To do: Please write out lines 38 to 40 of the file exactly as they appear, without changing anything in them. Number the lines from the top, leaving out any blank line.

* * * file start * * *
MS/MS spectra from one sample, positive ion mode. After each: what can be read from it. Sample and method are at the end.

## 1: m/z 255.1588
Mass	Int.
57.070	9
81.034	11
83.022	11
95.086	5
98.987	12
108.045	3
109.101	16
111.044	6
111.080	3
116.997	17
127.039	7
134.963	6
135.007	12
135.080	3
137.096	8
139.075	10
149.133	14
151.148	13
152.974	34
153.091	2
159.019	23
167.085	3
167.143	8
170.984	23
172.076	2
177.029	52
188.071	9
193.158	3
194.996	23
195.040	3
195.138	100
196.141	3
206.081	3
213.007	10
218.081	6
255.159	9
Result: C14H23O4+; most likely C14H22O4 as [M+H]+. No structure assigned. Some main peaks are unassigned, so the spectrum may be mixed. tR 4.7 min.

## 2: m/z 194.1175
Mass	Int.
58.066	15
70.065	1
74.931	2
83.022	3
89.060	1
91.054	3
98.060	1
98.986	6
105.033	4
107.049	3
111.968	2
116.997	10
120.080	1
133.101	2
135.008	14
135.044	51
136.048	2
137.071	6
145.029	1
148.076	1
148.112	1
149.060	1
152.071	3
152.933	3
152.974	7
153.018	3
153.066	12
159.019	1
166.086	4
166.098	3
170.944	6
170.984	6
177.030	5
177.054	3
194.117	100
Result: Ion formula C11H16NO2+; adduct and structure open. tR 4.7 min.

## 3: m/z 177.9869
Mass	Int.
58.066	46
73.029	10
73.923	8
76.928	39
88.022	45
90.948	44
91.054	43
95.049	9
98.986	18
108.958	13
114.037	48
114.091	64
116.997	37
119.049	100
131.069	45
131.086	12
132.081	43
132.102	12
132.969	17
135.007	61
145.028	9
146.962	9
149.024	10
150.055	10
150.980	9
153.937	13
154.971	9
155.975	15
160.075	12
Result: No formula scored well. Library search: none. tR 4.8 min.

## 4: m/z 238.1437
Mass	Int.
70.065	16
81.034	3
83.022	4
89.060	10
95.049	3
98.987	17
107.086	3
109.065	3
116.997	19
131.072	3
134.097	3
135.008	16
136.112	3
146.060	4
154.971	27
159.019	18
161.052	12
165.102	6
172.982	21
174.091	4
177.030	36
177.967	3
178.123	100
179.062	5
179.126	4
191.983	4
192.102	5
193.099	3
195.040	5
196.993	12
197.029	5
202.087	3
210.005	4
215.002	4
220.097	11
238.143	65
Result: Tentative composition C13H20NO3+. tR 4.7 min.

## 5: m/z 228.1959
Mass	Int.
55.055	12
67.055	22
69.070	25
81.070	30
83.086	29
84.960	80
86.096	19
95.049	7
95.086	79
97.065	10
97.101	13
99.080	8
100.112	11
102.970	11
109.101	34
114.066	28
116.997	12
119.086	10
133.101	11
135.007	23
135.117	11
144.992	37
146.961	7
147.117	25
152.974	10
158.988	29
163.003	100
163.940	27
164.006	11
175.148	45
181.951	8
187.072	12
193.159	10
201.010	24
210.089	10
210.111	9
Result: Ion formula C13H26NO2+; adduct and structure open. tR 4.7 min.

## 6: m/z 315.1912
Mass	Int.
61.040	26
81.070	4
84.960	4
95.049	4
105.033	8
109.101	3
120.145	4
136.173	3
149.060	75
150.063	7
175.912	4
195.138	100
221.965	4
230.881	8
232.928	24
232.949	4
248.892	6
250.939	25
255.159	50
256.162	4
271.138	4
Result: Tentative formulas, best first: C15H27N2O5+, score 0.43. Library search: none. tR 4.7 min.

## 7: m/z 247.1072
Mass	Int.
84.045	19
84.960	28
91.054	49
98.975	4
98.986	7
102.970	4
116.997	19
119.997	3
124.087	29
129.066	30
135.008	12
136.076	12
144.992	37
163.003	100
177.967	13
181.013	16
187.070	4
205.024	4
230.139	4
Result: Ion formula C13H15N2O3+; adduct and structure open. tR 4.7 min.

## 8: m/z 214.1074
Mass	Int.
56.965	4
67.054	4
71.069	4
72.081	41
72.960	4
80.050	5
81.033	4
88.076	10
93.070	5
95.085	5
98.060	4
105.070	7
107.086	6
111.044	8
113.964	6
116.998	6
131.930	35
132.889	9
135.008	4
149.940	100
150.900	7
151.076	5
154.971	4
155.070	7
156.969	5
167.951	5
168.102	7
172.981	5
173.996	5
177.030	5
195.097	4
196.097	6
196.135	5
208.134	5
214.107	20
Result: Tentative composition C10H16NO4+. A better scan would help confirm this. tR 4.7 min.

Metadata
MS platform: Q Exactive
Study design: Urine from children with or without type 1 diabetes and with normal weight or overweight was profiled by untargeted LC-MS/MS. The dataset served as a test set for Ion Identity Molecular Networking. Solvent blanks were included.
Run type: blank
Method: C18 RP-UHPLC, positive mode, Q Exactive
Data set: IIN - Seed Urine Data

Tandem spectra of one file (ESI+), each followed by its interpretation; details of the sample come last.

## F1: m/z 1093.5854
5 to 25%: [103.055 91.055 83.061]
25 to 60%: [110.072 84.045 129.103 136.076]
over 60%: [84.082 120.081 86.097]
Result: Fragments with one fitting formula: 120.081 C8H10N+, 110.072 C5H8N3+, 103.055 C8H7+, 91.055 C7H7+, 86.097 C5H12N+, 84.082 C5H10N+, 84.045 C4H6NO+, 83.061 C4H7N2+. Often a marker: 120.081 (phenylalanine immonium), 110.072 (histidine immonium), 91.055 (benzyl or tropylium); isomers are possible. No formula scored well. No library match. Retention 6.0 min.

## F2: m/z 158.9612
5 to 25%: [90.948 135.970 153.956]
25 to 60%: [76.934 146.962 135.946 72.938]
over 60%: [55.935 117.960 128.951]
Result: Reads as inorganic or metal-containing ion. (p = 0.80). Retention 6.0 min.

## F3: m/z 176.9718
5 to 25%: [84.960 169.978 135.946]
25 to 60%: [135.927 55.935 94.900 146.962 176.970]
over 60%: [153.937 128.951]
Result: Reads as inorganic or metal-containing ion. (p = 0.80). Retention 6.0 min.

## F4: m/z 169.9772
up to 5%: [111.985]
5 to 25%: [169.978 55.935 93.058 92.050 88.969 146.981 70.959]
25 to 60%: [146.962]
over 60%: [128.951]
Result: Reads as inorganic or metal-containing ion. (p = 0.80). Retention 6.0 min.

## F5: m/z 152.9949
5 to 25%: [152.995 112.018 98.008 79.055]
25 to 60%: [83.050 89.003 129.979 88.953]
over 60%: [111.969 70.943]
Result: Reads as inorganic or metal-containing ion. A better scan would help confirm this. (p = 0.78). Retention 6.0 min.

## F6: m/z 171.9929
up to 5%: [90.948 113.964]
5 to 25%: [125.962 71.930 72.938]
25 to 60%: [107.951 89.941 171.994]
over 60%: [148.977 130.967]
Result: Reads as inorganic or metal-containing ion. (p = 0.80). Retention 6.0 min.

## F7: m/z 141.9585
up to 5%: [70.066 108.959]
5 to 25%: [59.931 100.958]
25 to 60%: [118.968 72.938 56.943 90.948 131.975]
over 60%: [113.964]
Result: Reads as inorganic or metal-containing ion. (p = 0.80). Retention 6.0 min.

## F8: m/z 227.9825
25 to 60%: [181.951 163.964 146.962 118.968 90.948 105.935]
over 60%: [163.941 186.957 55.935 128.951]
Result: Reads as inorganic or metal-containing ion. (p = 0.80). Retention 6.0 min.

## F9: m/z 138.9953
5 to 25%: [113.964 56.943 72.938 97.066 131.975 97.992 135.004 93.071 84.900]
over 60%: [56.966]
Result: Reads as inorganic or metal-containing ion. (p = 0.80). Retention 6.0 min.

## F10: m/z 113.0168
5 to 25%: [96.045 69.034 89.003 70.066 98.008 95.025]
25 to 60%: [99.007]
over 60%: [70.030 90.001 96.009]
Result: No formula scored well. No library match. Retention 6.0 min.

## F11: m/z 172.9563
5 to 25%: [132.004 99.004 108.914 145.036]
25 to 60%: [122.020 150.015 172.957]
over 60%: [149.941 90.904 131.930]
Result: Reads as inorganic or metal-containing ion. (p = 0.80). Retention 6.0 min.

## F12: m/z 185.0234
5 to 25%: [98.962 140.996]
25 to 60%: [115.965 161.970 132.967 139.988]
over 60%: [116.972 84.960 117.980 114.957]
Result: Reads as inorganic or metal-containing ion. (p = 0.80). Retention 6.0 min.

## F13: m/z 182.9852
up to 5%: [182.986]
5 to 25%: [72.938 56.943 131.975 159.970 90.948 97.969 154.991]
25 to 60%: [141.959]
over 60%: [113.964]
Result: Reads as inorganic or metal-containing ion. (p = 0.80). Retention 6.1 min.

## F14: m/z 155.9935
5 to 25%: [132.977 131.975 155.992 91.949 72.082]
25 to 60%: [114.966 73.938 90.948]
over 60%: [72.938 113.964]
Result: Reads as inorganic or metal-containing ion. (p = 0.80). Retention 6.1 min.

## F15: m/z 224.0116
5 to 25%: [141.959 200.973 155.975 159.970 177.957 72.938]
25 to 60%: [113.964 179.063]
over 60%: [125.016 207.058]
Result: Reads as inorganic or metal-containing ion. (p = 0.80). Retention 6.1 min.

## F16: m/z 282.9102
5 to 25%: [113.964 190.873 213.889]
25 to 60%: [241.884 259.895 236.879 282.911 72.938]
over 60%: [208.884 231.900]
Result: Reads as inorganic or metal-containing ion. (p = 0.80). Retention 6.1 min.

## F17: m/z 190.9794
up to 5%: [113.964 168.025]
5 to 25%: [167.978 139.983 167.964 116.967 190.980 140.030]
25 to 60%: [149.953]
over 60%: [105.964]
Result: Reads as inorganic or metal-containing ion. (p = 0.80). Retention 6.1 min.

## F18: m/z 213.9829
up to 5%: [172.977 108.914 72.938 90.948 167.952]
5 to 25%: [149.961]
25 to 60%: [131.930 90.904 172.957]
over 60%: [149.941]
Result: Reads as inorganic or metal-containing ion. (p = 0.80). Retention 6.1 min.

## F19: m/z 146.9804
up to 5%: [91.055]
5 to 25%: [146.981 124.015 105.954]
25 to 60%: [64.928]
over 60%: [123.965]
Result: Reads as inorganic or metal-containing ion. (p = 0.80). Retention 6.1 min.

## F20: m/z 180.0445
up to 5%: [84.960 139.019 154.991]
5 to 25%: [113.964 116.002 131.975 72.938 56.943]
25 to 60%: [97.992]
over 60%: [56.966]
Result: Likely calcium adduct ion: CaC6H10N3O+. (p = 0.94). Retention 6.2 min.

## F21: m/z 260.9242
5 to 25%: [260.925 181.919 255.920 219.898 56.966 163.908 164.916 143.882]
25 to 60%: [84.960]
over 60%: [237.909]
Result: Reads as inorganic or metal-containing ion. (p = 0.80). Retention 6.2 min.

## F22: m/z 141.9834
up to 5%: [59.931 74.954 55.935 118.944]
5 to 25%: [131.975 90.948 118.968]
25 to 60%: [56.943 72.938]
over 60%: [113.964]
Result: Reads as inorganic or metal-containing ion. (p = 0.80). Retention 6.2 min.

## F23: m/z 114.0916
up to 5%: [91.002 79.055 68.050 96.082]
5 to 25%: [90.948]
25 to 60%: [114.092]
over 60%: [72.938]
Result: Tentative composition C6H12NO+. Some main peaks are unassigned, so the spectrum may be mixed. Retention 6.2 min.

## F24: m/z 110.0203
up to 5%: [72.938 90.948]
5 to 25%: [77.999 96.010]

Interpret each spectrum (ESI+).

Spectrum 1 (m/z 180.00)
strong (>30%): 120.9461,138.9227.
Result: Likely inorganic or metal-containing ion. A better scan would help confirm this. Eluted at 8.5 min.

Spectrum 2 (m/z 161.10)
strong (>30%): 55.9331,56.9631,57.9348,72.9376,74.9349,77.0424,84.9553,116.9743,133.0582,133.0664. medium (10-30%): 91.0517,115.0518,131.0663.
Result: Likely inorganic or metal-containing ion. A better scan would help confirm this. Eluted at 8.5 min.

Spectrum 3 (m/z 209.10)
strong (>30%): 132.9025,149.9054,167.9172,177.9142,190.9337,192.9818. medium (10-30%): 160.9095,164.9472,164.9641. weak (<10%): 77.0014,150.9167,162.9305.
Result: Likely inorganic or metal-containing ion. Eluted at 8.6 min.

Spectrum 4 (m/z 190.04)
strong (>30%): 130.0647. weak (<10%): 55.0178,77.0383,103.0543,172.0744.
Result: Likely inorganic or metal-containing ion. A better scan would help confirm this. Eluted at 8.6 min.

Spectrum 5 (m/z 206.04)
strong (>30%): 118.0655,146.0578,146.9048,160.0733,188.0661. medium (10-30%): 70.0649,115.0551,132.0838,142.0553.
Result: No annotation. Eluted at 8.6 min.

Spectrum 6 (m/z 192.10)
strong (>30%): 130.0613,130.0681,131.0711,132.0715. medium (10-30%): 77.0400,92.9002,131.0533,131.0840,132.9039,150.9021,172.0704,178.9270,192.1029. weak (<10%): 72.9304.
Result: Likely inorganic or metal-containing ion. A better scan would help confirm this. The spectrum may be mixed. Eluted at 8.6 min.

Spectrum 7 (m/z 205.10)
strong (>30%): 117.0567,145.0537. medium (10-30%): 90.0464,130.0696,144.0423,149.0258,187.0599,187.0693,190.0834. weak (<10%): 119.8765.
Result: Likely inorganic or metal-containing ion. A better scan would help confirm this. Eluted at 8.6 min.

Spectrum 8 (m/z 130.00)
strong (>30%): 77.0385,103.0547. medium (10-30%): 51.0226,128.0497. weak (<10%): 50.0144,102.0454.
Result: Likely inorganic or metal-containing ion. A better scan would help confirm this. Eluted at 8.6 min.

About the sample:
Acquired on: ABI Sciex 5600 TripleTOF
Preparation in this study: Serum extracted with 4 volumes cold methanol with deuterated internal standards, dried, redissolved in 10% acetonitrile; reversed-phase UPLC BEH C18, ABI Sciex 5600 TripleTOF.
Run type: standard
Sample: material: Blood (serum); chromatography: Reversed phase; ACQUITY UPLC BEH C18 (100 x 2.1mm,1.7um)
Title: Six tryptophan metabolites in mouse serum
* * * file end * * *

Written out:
218.081	6
255.159	9
Result: C14H23O4+; most likely C14H22O4 as [M+H]+. No structure assigned. Some main peaks are unassigned, so the spectrum may be mixed. tR 4.7 min.